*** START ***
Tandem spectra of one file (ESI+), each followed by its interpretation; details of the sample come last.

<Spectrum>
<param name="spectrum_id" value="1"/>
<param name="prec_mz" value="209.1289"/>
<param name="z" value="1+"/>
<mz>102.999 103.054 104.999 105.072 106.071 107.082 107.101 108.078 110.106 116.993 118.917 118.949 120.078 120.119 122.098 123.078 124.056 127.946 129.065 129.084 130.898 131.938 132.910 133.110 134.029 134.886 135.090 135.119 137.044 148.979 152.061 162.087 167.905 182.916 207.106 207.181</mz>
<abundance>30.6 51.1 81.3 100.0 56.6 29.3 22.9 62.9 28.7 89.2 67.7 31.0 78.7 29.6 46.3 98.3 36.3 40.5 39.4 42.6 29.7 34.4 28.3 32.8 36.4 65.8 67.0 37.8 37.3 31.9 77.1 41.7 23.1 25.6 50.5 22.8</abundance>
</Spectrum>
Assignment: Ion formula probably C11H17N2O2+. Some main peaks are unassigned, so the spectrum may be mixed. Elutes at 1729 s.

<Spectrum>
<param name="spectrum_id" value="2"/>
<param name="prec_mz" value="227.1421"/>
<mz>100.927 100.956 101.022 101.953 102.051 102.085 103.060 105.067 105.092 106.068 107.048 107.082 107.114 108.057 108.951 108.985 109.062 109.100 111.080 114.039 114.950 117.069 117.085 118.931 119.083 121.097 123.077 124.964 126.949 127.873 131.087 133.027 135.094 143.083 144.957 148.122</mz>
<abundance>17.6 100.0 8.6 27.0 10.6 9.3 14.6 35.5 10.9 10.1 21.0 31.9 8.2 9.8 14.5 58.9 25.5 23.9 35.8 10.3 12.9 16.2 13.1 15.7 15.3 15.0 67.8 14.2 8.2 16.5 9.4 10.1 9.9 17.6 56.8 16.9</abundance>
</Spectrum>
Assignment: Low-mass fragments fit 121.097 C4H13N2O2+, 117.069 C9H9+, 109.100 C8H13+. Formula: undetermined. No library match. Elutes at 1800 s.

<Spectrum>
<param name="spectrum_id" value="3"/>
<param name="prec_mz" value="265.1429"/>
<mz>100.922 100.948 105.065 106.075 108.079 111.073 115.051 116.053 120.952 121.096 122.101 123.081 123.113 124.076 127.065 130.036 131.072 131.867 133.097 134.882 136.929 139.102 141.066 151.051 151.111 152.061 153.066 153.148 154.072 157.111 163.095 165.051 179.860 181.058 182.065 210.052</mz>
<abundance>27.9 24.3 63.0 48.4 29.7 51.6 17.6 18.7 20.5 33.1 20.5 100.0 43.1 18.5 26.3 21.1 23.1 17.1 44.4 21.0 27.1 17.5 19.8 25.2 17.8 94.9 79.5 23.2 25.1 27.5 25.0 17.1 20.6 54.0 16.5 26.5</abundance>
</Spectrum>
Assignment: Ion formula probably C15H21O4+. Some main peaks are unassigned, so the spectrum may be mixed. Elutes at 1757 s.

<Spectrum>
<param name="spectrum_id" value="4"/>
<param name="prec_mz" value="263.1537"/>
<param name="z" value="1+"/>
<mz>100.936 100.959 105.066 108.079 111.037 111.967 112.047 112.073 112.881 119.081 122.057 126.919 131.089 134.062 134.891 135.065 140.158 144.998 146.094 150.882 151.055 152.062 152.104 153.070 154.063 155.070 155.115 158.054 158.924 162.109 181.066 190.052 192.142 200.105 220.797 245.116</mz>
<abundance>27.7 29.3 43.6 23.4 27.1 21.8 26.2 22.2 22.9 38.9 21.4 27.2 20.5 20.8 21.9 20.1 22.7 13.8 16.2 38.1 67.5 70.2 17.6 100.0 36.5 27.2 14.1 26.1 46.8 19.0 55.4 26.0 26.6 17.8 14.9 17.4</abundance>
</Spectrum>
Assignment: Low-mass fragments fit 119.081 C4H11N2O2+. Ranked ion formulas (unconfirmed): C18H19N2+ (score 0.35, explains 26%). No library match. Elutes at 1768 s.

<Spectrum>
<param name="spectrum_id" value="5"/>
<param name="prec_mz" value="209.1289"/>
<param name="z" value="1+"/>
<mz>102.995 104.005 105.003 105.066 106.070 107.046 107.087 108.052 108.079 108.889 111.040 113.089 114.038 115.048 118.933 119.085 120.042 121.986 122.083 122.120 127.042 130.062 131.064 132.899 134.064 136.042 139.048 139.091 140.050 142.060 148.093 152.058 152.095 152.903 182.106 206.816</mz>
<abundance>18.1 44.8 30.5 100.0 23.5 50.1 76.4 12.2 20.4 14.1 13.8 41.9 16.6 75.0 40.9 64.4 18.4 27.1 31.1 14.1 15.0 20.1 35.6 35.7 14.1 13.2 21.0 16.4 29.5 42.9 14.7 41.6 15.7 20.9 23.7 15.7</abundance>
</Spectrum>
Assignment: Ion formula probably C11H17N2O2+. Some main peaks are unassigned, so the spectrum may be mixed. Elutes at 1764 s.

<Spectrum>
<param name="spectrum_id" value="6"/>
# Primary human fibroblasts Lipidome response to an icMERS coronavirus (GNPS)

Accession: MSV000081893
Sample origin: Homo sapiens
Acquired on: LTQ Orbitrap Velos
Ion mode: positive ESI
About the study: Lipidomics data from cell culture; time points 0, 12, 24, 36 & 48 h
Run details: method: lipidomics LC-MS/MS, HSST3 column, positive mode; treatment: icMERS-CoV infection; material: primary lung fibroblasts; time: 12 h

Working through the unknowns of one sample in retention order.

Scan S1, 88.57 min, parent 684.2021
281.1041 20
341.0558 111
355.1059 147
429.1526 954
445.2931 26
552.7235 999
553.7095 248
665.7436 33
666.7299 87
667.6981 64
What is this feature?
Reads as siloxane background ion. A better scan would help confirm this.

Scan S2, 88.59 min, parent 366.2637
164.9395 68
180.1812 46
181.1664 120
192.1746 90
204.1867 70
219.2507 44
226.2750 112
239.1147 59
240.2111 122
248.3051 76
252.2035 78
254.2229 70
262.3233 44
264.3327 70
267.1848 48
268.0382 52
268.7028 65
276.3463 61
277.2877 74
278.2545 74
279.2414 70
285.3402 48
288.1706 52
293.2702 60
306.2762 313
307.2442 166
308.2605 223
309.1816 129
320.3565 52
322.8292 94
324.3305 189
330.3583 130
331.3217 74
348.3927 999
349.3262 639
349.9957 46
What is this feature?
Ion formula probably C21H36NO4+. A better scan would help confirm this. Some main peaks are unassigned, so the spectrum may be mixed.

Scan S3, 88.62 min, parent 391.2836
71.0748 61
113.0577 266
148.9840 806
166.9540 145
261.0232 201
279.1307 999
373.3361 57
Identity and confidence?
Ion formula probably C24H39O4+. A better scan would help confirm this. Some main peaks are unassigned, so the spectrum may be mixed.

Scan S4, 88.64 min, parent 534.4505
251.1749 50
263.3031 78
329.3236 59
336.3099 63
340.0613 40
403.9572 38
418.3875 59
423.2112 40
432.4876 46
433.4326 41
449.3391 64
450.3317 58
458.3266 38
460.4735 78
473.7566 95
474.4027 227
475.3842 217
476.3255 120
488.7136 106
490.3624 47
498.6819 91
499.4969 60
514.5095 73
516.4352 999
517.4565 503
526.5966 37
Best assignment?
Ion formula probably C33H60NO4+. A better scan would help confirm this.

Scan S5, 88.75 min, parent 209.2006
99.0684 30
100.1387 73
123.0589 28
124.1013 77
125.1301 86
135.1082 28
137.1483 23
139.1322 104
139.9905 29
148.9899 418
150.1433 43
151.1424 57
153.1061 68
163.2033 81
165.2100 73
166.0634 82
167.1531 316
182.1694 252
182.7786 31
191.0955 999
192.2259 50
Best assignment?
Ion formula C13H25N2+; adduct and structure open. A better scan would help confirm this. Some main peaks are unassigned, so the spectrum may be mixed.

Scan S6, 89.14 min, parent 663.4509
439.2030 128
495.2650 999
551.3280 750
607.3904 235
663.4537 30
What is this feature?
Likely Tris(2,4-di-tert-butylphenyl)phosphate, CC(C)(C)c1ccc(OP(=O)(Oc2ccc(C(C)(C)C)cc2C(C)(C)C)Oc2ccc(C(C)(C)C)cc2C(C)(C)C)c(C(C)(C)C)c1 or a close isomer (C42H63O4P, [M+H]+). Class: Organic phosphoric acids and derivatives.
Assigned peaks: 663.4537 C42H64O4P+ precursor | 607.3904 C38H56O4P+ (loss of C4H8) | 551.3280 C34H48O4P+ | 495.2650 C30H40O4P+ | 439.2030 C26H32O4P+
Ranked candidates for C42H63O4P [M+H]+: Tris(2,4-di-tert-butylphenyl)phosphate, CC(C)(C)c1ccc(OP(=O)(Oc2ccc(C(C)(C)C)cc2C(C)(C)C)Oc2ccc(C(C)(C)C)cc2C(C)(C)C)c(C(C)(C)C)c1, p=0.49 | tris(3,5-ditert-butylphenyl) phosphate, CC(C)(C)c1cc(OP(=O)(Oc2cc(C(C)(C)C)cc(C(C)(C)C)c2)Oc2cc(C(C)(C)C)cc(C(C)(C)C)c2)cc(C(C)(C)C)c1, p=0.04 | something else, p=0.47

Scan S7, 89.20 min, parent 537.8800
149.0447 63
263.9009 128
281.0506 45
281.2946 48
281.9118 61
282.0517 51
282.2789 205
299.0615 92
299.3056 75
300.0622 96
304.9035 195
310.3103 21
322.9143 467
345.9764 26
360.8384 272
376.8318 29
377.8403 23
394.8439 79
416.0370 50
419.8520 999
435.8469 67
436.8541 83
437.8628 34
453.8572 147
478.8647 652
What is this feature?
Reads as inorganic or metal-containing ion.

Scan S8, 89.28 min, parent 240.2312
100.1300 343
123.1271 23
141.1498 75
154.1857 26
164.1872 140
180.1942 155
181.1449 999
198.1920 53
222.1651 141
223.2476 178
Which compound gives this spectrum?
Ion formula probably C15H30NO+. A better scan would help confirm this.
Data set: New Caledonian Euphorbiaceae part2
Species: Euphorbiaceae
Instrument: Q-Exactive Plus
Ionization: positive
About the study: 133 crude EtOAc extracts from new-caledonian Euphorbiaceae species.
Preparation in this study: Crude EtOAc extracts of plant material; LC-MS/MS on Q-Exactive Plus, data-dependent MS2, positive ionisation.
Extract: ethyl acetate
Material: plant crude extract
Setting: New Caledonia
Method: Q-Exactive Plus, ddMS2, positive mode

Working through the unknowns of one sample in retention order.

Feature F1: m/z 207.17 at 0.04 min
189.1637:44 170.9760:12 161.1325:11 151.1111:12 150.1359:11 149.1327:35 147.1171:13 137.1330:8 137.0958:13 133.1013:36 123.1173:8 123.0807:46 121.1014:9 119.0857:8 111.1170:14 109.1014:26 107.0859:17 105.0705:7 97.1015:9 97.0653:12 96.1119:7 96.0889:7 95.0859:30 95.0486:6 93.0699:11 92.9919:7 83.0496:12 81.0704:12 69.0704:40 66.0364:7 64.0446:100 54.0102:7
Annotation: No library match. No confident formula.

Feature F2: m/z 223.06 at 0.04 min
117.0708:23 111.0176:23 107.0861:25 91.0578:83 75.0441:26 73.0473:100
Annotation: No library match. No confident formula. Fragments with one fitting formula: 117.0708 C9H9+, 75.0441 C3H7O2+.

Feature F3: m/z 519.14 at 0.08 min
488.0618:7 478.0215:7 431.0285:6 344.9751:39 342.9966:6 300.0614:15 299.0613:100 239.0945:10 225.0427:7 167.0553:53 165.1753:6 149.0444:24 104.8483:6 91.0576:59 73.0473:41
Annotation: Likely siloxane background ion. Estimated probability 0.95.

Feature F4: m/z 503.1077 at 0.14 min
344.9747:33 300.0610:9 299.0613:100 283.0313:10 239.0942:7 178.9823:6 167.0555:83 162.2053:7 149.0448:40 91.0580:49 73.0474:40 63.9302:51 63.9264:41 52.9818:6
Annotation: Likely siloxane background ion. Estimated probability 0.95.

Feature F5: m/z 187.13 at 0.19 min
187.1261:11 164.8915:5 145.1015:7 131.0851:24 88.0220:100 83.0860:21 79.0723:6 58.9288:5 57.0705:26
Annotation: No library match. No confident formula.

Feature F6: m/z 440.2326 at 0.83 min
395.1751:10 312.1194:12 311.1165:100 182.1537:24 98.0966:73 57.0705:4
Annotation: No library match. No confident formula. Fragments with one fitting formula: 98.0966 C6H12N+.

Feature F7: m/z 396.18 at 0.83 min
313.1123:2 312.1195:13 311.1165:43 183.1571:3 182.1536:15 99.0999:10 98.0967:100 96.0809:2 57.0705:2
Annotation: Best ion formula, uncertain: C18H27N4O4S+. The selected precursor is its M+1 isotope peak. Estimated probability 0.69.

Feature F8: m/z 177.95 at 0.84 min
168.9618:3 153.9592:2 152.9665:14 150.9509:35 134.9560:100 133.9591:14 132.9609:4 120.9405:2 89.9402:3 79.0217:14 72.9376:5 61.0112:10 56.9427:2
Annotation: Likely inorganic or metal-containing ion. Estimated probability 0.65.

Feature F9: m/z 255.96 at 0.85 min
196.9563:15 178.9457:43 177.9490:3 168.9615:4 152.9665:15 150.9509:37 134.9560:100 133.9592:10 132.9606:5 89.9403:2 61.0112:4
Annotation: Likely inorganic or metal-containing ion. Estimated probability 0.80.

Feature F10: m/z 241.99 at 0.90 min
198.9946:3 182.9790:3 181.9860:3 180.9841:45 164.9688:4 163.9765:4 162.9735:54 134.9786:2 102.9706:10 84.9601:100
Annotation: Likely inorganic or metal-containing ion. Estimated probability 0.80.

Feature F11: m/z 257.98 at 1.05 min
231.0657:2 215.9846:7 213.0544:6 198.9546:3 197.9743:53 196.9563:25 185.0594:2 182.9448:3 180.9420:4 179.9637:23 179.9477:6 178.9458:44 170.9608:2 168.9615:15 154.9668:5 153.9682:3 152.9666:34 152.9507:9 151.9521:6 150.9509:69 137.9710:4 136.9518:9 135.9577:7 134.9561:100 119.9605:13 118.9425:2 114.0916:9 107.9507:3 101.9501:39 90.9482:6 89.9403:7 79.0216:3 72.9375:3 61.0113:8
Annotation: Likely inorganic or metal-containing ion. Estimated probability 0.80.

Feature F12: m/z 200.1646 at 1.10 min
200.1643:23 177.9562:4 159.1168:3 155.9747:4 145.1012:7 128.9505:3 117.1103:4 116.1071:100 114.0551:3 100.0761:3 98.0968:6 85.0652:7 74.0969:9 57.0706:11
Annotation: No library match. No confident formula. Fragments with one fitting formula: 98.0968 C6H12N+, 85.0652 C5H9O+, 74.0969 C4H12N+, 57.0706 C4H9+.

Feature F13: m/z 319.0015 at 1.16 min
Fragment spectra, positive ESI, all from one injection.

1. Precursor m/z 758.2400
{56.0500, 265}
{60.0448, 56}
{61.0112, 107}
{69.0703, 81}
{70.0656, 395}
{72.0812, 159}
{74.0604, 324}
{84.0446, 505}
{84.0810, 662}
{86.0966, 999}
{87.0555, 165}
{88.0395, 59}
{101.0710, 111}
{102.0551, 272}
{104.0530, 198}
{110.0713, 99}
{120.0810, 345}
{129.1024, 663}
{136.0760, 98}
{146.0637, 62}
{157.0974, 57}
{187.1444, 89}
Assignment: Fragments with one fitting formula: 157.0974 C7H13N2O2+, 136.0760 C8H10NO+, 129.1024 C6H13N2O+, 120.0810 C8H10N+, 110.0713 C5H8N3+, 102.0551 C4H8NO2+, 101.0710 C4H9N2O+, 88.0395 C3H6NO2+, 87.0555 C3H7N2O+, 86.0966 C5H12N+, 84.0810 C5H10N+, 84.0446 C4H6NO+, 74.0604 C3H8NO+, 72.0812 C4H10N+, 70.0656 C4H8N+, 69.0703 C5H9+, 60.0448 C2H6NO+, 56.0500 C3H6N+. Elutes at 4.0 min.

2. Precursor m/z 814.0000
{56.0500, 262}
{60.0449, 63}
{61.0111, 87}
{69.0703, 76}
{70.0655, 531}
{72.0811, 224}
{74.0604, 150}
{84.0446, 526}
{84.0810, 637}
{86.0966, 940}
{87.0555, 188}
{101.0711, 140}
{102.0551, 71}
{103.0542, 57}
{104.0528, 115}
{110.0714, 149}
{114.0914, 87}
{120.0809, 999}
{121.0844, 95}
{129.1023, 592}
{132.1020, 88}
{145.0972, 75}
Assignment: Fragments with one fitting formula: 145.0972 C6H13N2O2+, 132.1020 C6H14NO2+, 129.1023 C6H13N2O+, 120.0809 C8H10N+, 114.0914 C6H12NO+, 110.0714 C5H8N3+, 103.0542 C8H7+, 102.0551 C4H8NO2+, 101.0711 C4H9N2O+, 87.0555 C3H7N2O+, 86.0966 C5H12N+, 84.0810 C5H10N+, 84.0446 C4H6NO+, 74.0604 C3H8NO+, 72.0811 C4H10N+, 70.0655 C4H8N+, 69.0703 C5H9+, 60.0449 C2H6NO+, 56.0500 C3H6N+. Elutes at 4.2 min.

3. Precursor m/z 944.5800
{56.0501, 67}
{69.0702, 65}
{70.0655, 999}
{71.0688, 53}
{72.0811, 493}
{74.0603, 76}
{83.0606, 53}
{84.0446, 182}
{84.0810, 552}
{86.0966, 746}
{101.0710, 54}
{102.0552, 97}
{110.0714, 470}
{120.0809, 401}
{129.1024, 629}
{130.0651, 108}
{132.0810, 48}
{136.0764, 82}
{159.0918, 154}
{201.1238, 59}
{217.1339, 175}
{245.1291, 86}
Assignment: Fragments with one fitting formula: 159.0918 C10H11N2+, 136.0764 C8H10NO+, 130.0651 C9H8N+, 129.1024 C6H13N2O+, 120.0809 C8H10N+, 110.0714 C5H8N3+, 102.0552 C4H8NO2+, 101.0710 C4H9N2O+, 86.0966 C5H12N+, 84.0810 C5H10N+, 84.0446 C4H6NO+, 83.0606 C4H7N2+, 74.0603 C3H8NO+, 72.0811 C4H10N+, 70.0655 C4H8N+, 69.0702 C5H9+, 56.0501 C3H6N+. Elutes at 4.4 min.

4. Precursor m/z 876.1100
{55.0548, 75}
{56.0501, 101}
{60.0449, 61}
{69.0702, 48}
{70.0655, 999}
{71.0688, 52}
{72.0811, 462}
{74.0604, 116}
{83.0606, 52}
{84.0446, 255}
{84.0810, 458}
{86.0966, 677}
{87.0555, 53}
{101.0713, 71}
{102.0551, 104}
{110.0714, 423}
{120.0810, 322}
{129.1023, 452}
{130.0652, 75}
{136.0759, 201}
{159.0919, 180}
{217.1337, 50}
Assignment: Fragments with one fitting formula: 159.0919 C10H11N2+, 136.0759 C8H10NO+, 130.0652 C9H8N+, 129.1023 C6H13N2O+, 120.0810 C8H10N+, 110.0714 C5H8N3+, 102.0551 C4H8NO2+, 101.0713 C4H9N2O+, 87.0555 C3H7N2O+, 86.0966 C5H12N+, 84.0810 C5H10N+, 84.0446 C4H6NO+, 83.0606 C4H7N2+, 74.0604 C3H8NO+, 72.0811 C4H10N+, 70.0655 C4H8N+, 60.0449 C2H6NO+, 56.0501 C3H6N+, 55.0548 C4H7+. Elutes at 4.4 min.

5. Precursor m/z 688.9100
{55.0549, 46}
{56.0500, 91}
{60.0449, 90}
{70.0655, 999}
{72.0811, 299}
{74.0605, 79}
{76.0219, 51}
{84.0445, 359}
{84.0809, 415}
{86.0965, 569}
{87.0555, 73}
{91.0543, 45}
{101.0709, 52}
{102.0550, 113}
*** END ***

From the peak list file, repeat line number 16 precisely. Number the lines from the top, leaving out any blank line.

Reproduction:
Assignment: Low-mass fragments fit 121.097 C4H13N2O2+, 117.069 C9H9+, 109.100 C8H13+. Formula: undetermined. No library match. Elutes at 1800 s.